Just downstream from the spot where the L.A. River takes a hard right near the Los Angeles Zoo is a broad floodplain that was, in the late 1800s, a scene of almost Arcadian beauty. The river, alive with trout and salmon, flowed through rolling green fields and spring-fed marshlands teeming with waterfowl and amphibians.
This pastoral paradise would not last long, sandwiched as it was between the rapidly growing cities of Los Angeles and Glendale. Soon, a trolley trestle was built to ford the tempestuous river (which would sweep more than one bridge aside during one of its raging winter fits), connecting the two cities via the Glendale and Los Angeles Electric Railway. The first subdivisions in what would become Atwater Village began to appear.
As neighborhoods of pleasant, modest homes began to rise on the eastern banks of the river, commercial districts grew along Tropico Boulevard (now Los Feliz Boulevard) and on either side of the trolley tracks running down Glendale Boulevard. Many of the homes were built for the workers who staffed the LADWP substation or toiled in the railroad yards.
Disney animators regularly drove from Silver Lake across the new Hyperion Bridge to eat at the Tam O’Shanter, helping to mark Atwater as a destination in its own right, rather than just a place trolleys passed through.
The unruly river was now hemmed in by development and spanned by costly bridges. When the inevitable happened and the river burst its banks in the great 1938 flood, causing over $680 million in damage to homes and infrastructure, the decision was made to channelize the river.
More concrete came with the construction of the 5 freeway, which paved over the valley’s springs, and the 2, which cut Atwater off from Frogtown to the south.
Even with all that change, Atwater Village has kept much of its character, which helps explain its popularity today. The tidy little houses that are within walking distance from Los Feliz and Glendale Boulevards are now highly sought after by home buyers looking for an urban lifestyle that’s a little more laid-back than Silver Lake’s or Echo Park’s.
A river runs through it: The river — once thought of as an eyesore — is now a popular spot for fishing, kayaking and biking, and the sandy-bottom stretch through Atwater, with its trees and wading herons, gives just a hint of the scenic beauty of the old L.A. river. There is talk about letting it revert to a wilderness state in places, meaning the river may once again rule the narrows.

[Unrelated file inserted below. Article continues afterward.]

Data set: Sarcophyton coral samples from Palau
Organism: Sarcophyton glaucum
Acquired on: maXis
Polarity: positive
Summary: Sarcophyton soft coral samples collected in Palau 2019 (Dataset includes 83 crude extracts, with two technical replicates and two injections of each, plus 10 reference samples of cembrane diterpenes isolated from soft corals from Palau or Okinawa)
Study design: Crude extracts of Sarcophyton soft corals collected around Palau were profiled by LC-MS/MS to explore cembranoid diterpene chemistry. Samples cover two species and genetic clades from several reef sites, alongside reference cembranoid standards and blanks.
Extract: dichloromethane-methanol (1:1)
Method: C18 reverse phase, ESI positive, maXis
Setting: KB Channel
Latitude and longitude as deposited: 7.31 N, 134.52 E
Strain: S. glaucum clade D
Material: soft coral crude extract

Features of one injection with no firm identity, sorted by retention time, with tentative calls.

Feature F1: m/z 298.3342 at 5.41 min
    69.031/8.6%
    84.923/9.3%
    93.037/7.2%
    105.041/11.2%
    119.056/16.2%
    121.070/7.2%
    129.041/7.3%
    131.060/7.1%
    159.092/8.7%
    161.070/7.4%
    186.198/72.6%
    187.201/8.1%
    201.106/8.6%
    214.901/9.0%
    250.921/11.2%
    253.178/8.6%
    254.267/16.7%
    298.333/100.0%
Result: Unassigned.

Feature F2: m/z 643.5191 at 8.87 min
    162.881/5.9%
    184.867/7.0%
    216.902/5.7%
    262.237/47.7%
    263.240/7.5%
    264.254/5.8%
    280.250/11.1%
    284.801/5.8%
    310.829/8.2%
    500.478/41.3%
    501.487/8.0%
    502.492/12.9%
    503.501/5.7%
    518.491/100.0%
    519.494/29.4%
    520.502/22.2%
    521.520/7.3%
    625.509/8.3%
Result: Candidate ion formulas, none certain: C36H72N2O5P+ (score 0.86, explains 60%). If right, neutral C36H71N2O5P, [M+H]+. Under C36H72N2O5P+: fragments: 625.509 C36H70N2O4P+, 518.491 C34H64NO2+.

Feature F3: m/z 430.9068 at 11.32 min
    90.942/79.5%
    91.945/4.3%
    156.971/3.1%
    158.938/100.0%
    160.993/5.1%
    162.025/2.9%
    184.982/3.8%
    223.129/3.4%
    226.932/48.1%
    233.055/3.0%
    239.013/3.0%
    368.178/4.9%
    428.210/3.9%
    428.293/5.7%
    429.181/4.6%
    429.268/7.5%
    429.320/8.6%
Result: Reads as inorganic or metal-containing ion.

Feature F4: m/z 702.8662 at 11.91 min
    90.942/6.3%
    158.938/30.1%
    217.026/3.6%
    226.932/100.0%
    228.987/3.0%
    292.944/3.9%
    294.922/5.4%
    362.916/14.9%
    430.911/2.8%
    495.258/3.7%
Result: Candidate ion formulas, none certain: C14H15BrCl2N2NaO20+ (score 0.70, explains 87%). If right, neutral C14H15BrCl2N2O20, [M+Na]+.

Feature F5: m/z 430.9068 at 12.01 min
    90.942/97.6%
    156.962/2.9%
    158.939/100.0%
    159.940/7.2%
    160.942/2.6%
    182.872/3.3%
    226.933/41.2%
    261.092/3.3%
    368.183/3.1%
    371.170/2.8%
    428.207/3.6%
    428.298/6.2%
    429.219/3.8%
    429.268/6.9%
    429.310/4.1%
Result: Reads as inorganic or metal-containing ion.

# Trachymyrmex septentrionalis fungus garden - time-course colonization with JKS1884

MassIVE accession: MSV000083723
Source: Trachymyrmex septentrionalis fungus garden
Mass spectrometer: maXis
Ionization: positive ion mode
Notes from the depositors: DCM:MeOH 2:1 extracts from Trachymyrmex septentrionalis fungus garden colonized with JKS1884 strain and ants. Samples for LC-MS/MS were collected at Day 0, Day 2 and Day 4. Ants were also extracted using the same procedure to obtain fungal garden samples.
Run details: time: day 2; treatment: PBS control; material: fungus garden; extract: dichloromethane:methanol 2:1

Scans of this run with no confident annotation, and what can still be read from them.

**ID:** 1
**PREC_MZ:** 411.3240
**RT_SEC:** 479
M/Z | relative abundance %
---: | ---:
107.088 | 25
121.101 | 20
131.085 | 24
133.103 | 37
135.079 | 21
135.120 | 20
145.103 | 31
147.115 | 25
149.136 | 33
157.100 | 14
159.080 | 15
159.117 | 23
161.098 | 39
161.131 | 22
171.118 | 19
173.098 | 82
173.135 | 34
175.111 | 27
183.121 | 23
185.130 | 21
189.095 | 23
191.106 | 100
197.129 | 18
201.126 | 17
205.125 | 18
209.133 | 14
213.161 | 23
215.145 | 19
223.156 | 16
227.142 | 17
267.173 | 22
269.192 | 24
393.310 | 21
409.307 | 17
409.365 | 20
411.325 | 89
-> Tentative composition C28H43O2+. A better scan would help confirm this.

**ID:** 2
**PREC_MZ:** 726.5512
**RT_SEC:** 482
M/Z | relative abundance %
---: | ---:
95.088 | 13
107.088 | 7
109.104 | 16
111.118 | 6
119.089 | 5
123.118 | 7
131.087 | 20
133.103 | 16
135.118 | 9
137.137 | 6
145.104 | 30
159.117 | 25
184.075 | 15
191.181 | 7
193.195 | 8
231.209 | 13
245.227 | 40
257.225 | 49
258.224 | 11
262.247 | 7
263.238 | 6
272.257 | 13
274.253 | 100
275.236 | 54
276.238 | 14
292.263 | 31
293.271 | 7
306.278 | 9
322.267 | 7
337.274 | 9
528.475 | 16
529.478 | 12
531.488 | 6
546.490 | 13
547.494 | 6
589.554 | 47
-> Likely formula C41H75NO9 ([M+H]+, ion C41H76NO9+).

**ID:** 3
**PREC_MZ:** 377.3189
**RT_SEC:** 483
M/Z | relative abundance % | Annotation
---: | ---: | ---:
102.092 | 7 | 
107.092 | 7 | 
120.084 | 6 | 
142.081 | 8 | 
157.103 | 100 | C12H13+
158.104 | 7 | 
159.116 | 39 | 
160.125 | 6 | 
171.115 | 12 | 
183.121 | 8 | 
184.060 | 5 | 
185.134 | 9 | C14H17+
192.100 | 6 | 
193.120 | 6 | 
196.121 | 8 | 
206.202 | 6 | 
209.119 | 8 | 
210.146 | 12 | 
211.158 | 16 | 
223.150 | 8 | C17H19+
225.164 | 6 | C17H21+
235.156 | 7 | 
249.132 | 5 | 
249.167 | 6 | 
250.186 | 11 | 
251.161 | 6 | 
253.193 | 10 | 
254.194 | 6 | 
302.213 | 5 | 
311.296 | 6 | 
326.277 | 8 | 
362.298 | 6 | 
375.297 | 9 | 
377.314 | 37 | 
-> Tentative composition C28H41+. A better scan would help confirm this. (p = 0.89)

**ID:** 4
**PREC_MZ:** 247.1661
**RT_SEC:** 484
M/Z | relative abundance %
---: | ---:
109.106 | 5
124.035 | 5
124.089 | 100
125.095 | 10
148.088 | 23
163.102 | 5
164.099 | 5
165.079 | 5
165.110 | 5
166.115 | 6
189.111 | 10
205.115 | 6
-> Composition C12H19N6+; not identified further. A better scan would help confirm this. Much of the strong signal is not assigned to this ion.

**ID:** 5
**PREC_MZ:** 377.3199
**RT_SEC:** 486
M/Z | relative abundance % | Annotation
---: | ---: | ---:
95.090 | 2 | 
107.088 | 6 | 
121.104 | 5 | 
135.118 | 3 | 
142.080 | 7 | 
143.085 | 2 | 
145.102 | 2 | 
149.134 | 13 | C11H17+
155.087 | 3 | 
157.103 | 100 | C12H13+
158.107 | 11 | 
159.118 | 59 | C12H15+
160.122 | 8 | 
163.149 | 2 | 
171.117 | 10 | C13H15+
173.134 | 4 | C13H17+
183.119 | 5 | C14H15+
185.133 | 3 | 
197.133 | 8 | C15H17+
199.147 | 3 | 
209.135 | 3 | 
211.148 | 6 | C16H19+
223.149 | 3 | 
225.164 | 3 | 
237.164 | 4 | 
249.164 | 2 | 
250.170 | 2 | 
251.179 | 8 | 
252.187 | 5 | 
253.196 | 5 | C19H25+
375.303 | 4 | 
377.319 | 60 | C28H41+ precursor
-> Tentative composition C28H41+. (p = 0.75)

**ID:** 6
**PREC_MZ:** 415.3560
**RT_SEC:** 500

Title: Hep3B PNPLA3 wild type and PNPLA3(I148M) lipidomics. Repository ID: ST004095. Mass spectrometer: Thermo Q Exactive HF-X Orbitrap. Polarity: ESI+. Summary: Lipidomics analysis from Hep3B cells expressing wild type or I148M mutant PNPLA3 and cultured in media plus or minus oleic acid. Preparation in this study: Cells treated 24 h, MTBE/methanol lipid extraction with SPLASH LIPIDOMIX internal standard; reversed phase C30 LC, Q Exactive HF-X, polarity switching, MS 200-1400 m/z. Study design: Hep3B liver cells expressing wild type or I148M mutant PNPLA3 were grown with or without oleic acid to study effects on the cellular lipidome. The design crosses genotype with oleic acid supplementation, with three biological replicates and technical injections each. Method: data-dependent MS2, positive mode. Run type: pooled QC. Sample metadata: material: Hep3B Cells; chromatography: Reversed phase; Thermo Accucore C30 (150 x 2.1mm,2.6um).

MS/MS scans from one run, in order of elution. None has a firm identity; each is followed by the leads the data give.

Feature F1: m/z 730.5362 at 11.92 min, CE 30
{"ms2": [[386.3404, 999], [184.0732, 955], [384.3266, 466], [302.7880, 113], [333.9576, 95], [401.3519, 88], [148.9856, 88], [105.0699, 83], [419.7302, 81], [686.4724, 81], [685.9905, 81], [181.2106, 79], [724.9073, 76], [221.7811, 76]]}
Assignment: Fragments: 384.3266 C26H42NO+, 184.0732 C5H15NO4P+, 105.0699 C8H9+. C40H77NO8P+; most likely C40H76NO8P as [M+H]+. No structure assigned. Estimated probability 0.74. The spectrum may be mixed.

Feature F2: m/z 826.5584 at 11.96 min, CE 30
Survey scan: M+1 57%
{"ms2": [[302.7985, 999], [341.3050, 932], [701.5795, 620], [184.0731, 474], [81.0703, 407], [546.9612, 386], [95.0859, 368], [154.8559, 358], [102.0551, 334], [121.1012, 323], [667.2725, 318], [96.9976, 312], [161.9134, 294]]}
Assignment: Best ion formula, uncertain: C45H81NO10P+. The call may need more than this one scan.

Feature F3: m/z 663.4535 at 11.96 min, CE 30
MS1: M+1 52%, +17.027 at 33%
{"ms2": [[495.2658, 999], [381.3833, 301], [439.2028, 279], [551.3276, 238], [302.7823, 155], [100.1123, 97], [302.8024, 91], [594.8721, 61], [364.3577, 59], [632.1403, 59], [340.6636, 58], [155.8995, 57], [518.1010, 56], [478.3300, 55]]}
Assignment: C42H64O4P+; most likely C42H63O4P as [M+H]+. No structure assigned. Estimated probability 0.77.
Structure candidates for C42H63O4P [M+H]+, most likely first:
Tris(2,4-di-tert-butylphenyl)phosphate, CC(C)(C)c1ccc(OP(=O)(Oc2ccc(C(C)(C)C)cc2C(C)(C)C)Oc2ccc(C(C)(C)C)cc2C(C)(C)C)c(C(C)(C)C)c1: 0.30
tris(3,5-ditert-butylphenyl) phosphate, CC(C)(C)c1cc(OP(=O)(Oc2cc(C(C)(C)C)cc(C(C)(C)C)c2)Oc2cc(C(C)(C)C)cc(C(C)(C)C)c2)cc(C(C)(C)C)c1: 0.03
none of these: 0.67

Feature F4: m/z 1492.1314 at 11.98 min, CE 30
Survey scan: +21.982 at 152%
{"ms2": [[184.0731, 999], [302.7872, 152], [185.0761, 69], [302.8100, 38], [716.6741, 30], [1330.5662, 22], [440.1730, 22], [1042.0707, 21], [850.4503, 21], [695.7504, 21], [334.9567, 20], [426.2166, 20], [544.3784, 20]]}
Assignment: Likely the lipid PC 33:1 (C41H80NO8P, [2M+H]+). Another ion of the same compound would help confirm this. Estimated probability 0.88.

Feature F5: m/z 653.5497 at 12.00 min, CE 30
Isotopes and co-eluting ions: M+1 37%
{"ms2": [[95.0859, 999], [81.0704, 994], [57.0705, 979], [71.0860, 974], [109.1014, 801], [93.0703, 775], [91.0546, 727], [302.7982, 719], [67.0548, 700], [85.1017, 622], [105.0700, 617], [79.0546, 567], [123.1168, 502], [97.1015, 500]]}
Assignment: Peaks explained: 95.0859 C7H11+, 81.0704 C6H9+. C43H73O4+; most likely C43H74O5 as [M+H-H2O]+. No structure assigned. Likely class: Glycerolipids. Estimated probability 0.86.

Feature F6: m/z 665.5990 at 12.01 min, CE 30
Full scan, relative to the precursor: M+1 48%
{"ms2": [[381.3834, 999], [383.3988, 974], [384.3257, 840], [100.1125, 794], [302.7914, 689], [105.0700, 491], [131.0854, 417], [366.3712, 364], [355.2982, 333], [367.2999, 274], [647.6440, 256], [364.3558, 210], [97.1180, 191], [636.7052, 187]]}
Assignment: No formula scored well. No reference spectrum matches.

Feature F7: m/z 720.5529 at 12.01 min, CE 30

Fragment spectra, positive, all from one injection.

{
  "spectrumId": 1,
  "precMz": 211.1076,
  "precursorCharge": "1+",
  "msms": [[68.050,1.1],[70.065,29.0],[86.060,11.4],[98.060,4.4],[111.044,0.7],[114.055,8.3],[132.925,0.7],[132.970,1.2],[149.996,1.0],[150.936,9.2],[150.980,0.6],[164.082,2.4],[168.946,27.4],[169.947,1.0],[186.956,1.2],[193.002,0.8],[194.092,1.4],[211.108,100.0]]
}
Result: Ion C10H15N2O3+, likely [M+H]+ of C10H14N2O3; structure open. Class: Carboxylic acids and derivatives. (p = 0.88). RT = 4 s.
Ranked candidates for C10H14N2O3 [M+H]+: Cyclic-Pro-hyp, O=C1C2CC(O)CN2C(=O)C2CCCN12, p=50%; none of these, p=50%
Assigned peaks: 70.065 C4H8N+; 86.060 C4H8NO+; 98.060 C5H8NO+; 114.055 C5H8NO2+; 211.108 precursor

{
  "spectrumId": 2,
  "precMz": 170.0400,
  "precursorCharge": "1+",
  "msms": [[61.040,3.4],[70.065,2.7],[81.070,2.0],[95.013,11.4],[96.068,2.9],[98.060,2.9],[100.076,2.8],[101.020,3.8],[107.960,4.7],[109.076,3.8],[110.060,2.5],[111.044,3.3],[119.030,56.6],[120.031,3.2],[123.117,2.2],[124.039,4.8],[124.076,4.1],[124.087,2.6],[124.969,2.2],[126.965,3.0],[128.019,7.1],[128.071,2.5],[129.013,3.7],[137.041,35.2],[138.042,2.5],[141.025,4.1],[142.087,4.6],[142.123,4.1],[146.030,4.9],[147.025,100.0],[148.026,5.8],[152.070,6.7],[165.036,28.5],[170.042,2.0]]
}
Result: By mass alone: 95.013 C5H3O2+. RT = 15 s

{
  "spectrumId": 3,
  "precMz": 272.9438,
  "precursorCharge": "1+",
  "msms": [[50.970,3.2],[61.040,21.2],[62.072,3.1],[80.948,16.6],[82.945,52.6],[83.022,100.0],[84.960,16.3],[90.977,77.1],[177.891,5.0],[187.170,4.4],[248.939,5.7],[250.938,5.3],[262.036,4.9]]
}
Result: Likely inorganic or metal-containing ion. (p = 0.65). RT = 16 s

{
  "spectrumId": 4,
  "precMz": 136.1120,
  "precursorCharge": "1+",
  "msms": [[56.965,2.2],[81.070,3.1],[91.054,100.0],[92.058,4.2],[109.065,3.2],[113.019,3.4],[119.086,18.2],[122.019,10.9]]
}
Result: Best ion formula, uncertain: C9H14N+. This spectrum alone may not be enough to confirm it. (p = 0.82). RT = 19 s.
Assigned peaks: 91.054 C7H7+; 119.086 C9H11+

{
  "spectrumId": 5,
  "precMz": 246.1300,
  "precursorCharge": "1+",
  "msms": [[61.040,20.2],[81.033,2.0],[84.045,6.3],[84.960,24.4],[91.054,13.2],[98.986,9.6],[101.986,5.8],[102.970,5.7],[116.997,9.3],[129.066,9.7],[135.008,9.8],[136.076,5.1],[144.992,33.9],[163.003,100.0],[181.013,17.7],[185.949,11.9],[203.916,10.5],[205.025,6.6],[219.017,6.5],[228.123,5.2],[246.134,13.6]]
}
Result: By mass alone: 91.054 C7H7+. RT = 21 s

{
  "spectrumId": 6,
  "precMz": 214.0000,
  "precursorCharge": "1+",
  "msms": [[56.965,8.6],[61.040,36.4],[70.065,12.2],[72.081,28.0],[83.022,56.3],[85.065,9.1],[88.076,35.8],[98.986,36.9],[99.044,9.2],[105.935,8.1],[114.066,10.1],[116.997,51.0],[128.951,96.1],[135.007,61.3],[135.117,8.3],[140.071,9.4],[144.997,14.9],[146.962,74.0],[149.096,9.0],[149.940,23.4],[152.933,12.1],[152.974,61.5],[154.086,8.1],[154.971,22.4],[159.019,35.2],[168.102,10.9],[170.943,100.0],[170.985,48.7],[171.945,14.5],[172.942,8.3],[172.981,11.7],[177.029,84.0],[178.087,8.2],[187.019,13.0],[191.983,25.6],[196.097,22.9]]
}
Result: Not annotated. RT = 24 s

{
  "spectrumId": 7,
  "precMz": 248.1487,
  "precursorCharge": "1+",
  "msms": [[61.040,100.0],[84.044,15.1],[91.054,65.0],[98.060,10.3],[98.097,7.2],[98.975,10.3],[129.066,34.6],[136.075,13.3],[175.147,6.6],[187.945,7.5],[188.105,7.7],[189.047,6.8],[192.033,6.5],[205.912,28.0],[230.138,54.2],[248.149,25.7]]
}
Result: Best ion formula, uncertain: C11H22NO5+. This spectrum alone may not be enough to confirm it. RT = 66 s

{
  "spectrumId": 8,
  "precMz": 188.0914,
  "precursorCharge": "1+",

Thriving on the riverside: Atwater has a rich mix of businesses along Glendale Boulevard, with hip new bookstores existing right alongside ancient fixtures like Club Tee Gee.
Bar crawl: For those who enjoy a nightcap (or two), Los Feliz Boulevard offers some of the city’s best watering holes. From the Roost on the divey end to the Tam O’Shanter on the high, Atwater has you covered.
Stuck in the middle again: Anyone who has sat in rush hour traffic on Los Feliz Boulevard is feeling the lingering effects of removing the Red Car trolleys 50 years ago. Now cut-through traffic has to do just that: cut through.
Atwater Village has seen a significant spike in interest the last few years, said Kurt Wisner, co-owner of Courtney and Kurt Real Estate, which has its offices in the neighborhood.
“It’s been an interesting transition for Atwater. Before, people would say, ‘I’m looking in Los Feliz or I’m looking at Silver Lake and I might consider Atwater,’” he said. “Now people are saying, ‘I only want Atwater.’”
He noted that many homes are modest in size, so interested home buyers may need to prepare themselves for a major remodel.
“Watch your fair share of home fix-up shows, because more than likely, the home you’re going to get is going to need a little bit of work and possibly an expansion in the future,” he said.
In September, based on 18 sales, the median price for single-family home sales in the 90039 ZIP Code was $822,000, up 5% year over year, according to Corelogic. The median price for condominiums, based on two sales, was $558,000.
Within the boundaries of Atwater Village are Glenfeliz Boulevard Elementary and Atwater Avenue Elementary, which scored 813 and 781, respectively, out of 1,000 in the 2013 Academic Performance Index.
Nearby schools include Theodore Roosevelt Middle, which scored 820, and Washington Irving Middle, which had a score of 729. John Marshall Senior High scored 757.